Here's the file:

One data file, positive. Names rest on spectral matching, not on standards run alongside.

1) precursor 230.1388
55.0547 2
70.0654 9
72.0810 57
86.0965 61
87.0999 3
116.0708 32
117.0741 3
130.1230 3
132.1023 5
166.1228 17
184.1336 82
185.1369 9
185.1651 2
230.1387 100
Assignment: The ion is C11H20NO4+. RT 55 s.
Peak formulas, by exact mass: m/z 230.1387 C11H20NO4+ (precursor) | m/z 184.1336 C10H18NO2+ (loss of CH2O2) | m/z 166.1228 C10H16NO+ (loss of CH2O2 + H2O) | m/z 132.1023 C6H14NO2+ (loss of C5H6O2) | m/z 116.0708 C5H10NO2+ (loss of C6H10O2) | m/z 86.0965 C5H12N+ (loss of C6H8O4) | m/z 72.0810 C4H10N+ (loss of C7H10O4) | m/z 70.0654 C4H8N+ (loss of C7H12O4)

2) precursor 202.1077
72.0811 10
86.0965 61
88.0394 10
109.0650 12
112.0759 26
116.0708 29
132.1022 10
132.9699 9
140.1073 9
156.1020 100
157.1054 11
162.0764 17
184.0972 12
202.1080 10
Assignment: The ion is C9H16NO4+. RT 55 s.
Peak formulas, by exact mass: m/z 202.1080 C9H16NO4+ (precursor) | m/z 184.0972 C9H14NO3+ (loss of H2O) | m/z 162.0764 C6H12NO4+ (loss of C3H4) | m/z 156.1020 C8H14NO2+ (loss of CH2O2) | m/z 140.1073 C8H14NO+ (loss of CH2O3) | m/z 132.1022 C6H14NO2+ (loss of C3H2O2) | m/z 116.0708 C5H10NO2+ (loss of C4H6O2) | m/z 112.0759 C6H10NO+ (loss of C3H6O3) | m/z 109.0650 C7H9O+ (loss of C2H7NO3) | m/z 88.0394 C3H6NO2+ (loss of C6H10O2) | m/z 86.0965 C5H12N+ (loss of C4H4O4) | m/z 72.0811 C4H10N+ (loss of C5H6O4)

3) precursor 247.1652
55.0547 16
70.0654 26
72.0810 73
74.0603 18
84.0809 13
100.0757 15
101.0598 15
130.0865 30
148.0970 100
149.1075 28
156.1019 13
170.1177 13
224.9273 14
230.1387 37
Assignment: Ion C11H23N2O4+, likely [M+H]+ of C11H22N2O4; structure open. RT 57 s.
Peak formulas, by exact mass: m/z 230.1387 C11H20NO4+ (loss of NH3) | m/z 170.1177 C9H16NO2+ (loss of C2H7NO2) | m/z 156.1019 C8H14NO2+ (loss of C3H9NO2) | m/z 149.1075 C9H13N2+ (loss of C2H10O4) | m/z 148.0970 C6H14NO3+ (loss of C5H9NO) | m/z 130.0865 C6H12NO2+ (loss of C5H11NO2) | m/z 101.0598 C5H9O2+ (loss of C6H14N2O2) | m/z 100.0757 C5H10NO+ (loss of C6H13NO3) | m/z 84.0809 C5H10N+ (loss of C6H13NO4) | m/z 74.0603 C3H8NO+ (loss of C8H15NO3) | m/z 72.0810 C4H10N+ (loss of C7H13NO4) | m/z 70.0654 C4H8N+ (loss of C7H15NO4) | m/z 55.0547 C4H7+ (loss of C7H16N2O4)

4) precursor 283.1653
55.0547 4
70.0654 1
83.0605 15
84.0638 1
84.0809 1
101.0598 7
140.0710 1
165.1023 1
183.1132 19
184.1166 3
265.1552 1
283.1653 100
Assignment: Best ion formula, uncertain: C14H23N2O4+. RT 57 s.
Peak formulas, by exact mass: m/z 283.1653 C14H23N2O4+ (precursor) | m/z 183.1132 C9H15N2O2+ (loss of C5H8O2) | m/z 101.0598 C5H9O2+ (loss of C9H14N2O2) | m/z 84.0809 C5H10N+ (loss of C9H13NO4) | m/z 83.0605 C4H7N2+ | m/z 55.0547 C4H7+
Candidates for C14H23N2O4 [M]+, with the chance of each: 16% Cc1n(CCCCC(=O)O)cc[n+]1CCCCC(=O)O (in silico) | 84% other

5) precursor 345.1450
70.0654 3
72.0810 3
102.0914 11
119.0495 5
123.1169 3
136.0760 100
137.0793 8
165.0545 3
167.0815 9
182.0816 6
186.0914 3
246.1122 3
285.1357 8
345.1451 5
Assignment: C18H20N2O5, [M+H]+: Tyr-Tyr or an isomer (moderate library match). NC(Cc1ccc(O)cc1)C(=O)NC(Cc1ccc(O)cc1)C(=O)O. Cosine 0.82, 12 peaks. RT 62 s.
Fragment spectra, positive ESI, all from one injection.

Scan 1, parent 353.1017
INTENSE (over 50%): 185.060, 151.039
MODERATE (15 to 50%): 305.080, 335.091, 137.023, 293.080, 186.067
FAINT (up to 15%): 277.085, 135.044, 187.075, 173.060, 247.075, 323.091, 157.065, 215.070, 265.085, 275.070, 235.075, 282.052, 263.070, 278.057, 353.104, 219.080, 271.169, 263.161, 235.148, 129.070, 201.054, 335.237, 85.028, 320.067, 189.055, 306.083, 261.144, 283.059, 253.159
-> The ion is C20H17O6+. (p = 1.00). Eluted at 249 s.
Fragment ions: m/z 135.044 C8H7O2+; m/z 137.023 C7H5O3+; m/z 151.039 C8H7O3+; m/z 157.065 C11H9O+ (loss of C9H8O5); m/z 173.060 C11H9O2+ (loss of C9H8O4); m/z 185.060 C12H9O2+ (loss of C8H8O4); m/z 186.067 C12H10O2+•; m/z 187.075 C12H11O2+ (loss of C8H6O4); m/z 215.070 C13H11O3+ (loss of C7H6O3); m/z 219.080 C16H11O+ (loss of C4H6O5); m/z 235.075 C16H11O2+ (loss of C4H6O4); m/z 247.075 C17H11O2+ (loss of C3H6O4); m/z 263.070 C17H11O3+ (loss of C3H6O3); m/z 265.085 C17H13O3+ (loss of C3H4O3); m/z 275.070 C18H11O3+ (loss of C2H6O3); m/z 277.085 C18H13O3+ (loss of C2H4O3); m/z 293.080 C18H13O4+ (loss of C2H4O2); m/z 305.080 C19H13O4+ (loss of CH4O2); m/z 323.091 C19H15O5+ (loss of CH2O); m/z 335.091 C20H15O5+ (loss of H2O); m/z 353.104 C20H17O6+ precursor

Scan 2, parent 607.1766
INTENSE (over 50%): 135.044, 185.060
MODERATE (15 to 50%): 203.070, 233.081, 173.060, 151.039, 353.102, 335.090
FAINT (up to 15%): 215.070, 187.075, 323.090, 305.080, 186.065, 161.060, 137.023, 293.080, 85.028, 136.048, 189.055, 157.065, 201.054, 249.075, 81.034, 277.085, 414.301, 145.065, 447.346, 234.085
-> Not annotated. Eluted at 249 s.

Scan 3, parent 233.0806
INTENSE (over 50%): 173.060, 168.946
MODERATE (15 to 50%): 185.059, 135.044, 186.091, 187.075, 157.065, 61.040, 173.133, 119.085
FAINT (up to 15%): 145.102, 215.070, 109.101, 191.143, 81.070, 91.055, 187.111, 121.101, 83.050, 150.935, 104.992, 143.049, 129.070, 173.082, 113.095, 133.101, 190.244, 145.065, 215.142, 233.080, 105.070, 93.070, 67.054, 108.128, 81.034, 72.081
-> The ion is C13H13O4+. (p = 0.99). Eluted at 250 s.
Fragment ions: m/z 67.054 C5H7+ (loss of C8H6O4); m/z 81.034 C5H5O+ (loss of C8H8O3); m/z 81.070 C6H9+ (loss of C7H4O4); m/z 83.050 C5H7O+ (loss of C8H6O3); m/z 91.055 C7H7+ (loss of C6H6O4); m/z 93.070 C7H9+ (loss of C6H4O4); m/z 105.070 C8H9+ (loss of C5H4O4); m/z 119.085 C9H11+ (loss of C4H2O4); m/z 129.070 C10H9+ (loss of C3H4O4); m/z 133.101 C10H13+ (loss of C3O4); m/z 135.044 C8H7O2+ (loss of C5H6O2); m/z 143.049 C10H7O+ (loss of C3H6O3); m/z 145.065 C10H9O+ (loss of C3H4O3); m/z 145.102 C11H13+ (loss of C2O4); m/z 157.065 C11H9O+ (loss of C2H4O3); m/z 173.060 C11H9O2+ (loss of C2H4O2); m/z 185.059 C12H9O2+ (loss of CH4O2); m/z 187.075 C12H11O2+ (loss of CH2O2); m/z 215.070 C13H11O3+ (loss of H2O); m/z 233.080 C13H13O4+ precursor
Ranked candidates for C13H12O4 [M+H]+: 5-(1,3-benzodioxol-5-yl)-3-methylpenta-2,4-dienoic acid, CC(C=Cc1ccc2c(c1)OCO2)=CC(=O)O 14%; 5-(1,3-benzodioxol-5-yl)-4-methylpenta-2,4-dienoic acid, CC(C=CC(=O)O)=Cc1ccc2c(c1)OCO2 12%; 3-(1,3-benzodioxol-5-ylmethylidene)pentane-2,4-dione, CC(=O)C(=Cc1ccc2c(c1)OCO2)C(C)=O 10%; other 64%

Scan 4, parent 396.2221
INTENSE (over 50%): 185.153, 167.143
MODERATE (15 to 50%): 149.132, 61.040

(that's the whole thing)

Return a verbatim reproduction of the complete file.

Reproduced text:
One data file, positive. Names rest on spectral matching, not on standards run alongside.

1) precursor 230.1388
55.0547 2
70.0654 9
72.0810 57
86.0965 61
87.0999 3
116.0708 32
117.0741 3
130.1230 3
132.1023 5
166.1228 17
184.1336 82
185.1369 9
185.1651 2
230.1387 100
Assignment: The ion is C11H20NO4+. RT 55 s.
Peak formulas, by exact mass: m/z 230.1387 C11H20NO4+ (precursor) | m/z 184.1336 C10H18NO2+ (loss of CH2O2) | m/z 166.1228 C10H16NO+ (loss of CH2O2 + H2O) | m/z 132.1023 C6H14NO2+ (loss of C5H6O2) | m/z 116.0708 C5H10NO2+ (loss of C6H10O2) | m/z 86.0965 C5H12N+ (loss of C6H8O4) | m/z 72.0810 C4H10N+ (loss of C7H10O4) | m/z 70.0654 C4H8N+ (loss of C7H12O4)

2) precursor 202.1077
72.0811 10
86.0965 61
88.0394 10
109.0650 12
112.0759 26
116.0708 29
132.1022 10
132.9699 9
140.1073 9
156.1020 100
157.1054 11
162.0764 17
184.0972 12
202.1080 10
Assignment: The ion is C9H16NO4+. RT 55 s.
Peak formulas, by exact mass: m/z 202.1080 C9H16NO4+ (precursor) | m/z 184.0972 C9H14NO3+ (loss of H2O) | m/z 162.0764 C6H12NO4+ (loss of C3H4) | m/z 156.1020 C8H14NO2+ (loss of CH2O2) | m/z 140.1073 C8H14NO+ (loss of CH2O3) | m/z 132.1022 C6H14NO2+ (loss of C3H2O2) | m/z 116.0708 C5H10NO2+ (loss of C4H6O2) | m/z 112.0759 C6H10NO+ (loss of C3H6O3) | m/z 109.0650 C7H9O+ (loss of C2H7NO3) | m/z 88.0394 C3H6NO2+ (loss of C6H10O2) | m/z 86.0965 C5H12N+ (loss of C4H4O4) | m/z 72.0811 C4H10N+ (loss of C5H6O4)

3) precursor 247.1652
55.0547 16
70.0654 26
72.0810 73
74.0603 18
84.0809 13
100.0757 15
101.0598 15
130.0865 30
148.0970 100
149.1075 28
156.1019 13
170.1177 13
224.9273 14
230.1387 37
Assignment: Ion C11H23N2O4+, likely [M+H]+ of C11H22N2O4; structure open. RT 57 s.
Peak formulas, by exact mass: m/z 230.1387 C11H20NO4+ (loss of NH3) | m/z 170.1177 C9H16NO2+ (loss of C2H7NO2) | m/z 156.1019 C8H14NO2+ (loss of C3H9NO2) | m/z 149.1075 C9H13N2+ (loss of C2H10O4) | m/z 148.0970 C6H14NO3+ (loss of C5H9NO) | m/z 130.0865 C6H12NO2+ (loss of C5H11NO2) | m/z 101.0598 C5H9O2+ (loss of C6H14N2O2) | m/z 100.0757 C5H10NO+ (loss of C6H13NO3) | m/z 84.0809 C5H10N+ (loss of C6H13NO4) | m/z 74.0603 C3H8NO+ (loss of C8H15NO3) | m/z 72.0810 C4H10N+ (loss of C7H13NO4) | m/z 70.0654 C4H8N+ (loss of C7H15NO4) | m/z 55.0547 C4H7+ (loss of C7H16N2O4)

4) precursor 283.1653
55.0547 4
70.0654 1
83.0605 15
84.0638 1
84.0809 1
101.0598 7
140.0710 1
165.1023 1
183.1132 19
184.1166 3
265.1552 1
283.1653 100
Assignment: Best ion formula, uncertain: C14H23N2O4+. RT 57 s.
Peak formulas, by exact mass: m/z 283.1653 C14H23N2O4+ (precursor) | m/z 183.1132 C9H15N2O2+ (loss of C5H8O2) | m/z 101.0598 C5H9O2+ (loss of C9H14N2O2) | m/z 84.0809 C5H10N+ (loss of C9H13NO4) | m/z 83.0605 C4H7N2+ | m/z 55.0547 C4H7+
Candidates for C14H23N2O4 [M]+, with the chance of each: 16% Cc1n(CCCCC(=O)O)cc[n+]1CCCCC(=O)O (in silico) | 84% other

5) precursor 345.1450
70.0654 3
72.0810 3
102.0914 11
119.0495 5
123.1169 3
136.0760 100
137.0793 8
165.0545 3
167.0815 9
182.0816 6
186.0914 3
246.1122 3
285.1357 8
345.1451 5
Assignment: C18H20N2O5, [M+H]+: Tyr-Tyr or an isomer (moderate library match). NC(Cc1ccc(O)cc1)C(=O)NC(Cc1ccc(O)cc1)C(=O)O. Cosine 0.82, 12 peaks. RT 62 s.
Fragment spectra, positive ESI, all from one injection.

Scan 1, parent 353.1017
INTENSE (over 50%): 185.060, 151.039
MODERATE (15 to 50%): 305.080, 335.091, 137.023, 293.080, 186.067
FAINT (up to 15%): 277.085, 135.044, 187.075, 173.060, 247.075, 323.091, 157.065, 215.070, 265.085, 275.070, 235.075, 282.052, 263.070, 278.057, 353.104, 219.080, 271.169, 263.161, 235.148, 129.070, 201.054, 335.237, 85.028, 320.067, 189.055, 306.083, 261.144, 283.059, 253.159
-> The ion is C20H17O6+. (p = 1.00). Eluted at 249 s.
Fragment ions: m/z 135.044 C8H7O2+; m/z 137.023 C7H5O3+; m/z 151.039 C8H7O3+; m/z 157.065 C11H9O+ (loss of C9H8O5); m/z 173.060 C11H9O2+ (loss of C9H8O4); m/z 185.060 C12H9O2+ (loss of C8H8O4); m/z 186.067 C12H10O2+•; m/z 187.075 C12H11O2+ (loss of C8H6O4); m/z 215.070 C13H11O3+ (loss of C7H6O3); m/z 219.080 C16H11O+ (loss of C4H6O5); m/z 235.075 C16H11O2+ (loss of C4H6O4); m/z 247.075 C17H11O2+ (loss of C3H6O4); m/z 263.070 C17H11O3+ (loss of C3H6O3); m/z 265.085 C17H13O3+ (loss of C3H4O3); m/z 275.070 C18H11O3+ (loss of C2H6O3); m/z 277.085 C18H13O3+ (loss of C2H4O3); m/z 293.080 C18H13O4+ (loss of C2H4O2); m/z 305.080 C19H13O4+ (loss of CH4O2); m/z 323.091 C19H15O5+ (loss of CH2O); m/z 335.091 C20H15O5+ (loss of H2O); m/z 353.104 C20H17O6+ precursor

Scan 2, parent 607.1766
INTENSE (over 50%): 135.044, 185.060
MODERATE (15 to 50%): 203.070, 233.081, 173.060, 151.039, 353.102, 335.090
FAINT (up to 15%): 215.070, 187.075, 323.090, 305.080, 186.065, 161.060, 137.023, 293.080, 85.028, 136.048, 189.055, 157.065, 201.054, 249.075, 81.034, 277.085, 414.301, 145.065, 447.346, 234.085
-> Not annotated. Eluted at 249 s.

Scan 3, parent 233.0806
INTENSE (over 50%): 173.060, 168.946
MODERATE (15 to 50%): 185.059, 135.044, 186.091, 187.075, 157.065, 61.040, 173.133, 119.085
FAINT (up to 15%): 145.102, 215.070, 109.101, 191.143, 81.070, 91.055, 187.111, 121.101, 83.050, 150.935, 104.992, 143.049, 129.070, 173.082, 113.095, 133.101, 190.244, 145.065, 215.142, 233.080, 105.070, 93.070, 67.054, 108.128, 81.034, 72.081
-> The ion is C13H13O4+. (p = 0.99). Eluted at 250 s.
Fragment ions: m/z 67.054 C5H7+ (loss of C8H6O4); m/z 81.034 C5H5O+ (loss of C8H8O3); m/z 81.070 C6H9+ (loss of C7H4O4); m/z 83.050 C5H7O+ (loss of C8H6O3); m/z 91.055 C7H7+ (loss of C6H6O4); m/z 93.070 C7H9+ (loss of C6H4O4); m/z 105.070 C8H9+ (loss of C5H4O4); m/z 119.085 C9H11+ (loss of C4H2O4); m/z 129.070 C10H9+ (loss of C3H4O4); m/z 133.101 C10H13+ (loss of C3O4); m/z 135.044 C8H7O2+ (loss of C5H6O2); m/z 143.049 C10H7O+ (loss of C3H6O3); m/z 145.065 C10H9O+ (loss of C3H4O3); m/z 145.102 C11H13+ (loss of C2O4); m/z 157.065 C11H9O+ (loss of C2H4O3); m/z 173.060 C11H9O2+ (loss of C2H4O2); m/z 185.059 C12H9O2+ (loss of CH4O2); m/z 187.075 C12H11O2+ (loss of CH2O2); m/z 215.070 C13H11O3+ (loss of H2O); m/z 233.080 C13H13O4+ precursor
Ranked candidates for C13H12O4 [M+H]+: 5-(1,3-benzodioxol-5-yl)-3-methylpenta-2,4-dienoic acid, CC(C=Cc1ccc2c(c1)OCO2)=CC(=O)O 14%; 5-(1,3-benzodioxol-5-yl)-4-methylpenta-2,4-dienoic acid, CC(C=CC(=O)O)=Cc1ccc2c(c1)OCO2 12%; 3-(1,3-benzodioxol-5-ylmethylidene)pentane-2,4-dione, CC(=O)C(=Cc1ccc2c(c1)OCO2)C(C)=O 10%; other 64%

Scan 4, parent 396.2221
INTENSE (over 50%): 185.153, 167.143
MODERATE (15 to 50%): 149.132, 61.040